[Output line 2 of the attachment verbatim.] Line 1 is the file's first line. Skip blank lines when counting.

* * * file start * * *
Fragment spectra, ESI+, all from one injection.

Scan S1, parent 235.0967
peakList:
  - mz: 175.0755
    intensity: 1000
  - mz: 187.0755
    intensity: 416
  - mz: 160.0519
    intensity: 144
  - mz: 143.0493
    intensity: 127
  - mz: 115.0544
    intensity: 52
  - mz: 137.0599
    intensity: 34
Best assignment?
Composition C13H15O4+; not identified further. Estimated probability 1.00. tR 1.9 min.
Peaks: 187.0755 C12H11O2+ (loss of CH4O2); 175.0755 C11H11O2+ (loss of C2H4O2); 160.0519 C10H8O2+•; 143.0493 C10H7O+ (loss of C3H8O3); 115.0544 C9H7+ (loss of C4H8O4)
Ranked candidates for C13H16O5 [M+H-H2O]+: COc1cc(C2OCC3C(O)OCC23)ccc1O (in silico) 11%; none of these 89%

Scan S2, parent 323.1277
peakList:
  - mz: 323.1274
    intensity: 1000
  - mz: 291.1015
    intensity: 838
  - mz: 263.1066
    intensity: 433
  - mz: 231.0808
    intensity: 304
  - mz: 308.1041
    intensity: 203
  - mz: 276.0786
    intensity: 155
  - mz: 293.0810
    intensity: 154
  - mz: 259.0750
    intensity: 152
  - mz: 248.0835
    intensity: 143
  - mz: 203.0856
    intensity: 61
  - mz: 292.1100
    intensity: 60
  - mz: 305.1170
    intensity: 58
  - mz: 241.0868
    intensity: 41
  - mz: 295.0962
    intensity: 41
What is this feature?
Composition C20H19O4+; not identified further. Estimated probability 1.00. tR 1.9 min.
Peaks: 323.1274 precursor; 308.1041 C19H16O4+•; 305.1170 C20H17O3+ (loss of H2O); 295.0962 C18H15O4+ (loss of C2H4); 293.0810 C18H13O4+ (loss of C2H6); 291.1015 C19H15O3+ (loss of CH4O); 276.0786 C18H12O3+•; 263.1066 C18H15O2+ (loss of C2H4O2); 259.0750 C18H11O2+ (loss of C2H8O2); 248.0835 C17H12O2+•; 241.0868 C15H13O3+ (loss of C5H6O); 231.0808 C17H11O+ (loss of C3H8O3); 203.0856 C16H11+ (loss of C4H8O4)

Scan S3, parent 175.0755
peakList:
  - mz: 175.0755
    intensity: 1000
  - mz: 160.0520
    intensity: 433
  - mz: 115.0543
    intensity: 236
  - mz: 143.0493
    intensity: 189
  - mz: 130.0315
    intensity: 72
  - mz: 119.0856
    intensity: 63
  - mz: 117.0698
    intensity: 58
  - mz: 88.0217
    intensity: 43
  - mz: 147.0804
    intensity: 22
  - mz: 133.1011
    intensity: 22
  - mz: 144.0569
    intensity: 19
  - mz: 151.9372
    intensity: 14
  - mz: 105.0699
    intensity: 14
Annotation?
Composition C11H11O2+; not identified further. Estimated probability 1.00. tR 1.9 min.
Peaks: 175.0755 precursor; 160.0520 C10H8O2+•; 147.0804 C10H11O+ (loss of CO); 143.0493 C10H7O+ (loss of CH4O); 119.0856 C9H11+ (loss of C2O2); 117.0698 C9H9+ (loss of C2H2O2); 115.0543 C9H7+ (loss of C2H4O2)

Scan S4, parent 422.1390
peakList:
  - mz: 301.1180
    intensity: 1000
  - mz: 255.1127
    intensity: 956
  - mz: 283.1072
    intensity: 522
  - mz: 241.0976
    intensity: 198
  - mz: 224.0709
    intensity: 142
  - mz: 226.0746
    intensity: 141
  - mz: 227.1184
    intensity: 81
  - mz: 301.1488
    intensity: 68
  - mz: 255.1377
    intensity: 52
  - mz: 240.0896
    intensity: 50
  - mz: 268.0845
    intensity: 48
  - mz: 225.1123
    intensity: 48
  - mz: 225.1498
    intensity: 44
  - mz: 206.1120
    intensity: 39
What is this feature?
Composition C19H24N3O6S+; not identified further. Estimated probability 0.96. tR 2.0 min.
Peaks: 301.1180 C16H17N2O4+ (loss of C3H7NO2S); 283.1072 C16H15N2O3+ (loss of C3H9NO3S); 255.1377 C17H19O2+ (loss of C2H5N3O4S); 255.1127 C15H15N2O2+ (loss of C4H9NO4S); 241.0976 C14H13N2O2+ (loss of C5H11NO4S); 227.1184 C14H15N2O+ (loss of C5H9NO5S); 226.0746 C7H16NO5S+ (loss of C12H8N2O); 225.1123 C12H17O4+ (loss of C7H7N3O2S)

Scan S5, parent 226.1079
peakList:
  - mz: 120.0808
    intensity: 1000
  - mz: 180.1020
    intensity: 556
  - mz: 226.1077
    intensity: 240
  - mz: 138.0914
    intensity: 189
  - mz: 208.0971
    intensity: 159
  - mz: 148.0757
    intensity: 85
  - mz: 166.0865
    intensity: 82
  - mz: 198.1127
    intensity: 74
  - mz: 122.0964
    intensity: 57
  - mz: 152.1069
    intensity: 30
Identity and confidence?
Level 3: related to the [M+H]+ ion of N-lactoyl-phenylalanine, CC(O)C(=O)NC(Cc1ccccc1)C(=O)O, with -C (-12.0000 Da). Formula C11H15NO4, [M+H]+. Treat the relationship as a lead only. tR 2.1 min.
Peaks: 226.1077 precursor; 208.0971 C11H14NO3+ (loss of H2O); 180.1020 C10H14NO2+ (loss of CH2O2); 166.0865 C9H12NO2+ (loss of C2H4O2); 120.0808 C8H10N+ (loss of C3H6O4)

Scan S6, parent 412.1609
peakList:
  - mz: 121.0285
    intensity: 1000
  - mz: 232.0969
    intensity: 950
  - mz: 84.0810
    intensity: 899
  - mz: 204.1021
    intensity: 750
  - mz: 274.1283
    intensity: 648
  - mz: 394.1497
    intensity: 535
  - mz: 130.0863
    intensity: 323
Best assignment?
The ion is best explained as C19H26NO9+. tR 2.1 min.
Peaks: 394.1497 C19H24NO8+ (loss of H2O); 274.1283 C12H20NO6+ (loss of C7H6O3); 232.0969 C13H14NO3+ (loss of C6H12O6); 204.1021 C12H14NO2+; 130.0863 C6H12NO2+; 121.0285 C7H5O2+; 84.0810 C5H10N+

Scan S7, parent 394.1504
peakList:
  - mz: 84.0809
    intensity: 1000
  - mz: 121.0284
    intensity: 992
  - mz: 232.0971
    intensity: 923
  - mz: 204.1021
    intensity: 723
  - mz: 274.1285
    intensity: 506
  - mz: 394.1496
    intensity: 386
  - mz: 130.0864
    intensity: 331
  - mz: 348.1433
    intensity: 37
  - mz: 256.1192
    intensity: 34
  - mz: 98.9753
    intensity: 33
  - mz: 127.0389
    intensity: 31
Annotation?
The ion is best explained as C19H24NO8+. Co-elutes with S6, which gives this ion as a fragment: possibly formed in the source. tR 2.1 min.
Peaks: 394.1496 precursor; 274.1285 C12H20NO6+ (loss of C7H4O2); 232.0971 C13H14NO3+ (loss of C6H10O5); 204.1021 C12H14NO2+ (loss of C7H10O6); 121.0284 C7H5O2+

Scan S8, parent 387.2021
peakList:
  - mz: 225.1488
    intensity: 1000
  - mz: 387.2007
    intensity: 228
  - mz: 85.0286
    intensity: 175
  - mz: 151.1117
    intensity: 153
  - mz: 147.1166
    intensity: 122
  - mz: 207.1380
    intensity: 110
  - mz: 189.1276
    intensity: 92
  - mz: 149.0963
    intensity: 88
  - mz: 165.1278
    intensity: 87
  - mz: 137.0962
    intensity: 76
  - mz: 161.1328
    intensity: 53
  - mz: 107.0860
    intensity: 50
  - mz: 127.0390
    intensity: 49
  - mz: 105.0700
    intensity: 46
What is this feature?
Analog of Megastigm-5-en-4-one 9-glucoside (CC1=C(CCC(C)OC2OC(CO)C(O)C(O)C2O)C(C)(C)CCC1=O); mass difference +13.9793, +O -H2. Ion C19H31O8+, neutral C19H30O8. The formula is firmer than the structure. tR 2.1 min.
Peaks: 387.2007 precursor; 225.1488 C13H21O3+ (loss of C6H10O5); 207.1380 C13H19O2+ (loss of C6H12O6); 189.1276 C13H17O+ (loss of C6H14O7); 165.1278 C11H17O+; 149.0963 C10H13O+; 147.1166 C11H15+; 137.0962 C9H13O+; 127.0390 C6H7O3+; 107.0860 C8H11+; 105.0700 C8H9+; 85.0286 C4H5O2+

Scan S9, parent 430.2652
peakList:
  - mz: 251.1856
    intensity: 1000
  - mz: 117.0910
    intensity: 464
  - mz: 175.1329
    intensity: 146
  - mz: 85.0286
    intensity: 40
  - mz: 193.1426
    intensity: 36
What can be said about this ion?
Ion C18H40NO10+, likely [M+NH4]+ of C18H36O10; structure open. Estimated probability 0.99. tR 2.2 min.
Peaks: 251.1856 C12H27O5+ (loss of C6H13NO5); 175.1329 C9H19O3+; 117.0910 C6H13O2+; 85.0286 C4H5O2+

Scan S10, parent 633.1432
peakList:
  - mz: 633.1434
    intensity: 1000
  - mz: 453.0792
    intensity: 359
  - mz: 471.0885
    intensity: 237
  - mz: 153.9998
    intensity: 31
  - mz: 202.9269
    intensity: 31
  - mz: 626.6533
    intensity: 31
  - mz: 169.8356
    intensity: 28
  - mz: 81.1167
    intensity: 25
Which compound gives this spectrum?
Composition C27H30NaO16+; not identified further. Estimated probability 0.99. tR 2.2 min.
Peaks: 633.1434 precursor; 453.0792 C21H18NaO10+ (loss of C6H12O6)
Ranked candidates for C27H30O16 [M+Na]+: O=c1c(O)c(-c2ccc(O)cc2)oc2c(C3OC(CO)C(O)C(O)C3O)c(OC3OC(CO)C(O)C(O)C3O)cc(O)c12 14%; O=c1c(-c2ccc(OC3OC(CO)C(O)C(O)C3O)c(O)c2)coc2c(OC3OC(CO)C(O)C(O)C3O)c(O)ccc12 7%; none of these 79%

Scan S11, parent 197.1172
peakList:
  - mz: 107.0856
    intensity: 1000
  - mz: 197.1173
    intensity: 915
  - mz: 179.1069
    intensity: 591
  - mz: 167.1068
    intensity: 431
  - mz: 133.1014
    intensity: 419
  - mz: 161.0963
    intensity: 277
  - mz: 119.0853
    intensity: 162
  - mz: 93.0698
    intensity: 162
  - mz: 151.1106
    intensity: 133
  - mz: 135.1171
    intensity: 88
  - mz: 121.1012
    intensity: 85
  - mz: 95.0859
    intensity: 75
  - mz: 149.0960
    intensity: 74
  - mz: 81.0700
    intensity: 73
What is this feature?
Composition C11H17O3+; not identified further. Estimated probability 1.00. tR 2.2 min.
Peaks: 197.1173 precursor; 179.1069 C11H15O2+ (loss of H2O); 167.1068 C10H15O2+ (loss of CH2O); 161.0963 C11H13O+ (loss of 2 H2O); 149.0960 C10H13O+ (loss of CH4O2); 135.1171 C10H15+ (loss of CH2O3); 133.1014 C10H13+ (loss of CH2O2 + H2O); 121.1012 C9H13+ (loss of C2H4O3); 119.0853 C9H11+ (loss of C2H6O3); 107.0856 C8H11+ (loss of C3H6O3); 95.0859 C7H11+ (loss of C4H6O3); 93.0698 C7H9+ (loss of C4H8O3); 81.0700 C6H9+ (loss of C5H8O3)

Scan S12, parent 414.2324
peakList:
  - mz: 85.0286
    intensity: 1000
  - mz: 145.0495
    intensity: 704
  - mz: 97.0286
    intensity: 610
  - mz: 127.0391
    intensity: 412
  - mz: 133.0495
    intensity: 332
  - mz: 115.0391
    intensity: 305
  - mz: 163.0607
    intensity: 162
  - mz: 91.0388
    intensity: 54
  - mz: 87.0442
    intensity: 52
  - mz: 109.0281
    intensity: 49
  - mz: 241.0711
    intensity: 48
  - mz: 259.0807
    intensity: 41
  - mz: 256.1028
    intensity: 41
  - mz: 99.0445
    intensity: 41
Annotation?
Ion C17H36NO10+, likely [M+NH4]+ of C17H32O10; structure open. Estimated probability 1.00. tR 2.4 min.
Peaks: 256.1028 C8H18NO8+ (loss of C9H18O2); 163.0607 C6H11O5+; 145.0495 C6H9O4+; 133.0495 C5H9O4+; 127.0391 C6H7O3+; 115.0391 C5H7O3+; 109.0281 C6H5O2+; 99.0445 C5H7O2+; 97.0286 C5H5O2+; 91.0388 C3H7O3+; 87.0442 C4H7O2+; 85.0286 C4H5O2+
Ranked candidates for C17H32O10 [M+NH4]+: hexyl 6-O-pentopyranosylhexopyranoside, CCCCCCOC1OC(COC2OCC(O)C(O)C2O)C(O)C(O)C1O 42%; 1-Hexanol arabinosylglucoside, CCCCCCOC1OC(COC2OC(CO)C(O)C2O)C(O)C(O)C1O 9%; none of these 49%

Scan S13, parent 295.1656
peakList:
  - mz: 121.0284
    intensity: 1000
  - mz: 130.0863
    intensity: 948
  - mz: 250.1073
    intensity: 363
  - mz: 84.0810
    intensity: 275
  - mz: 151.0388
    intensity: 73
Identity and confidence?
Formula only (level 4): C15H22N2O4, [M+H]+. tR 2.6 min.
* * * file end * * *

Scan S1, parent 235.0967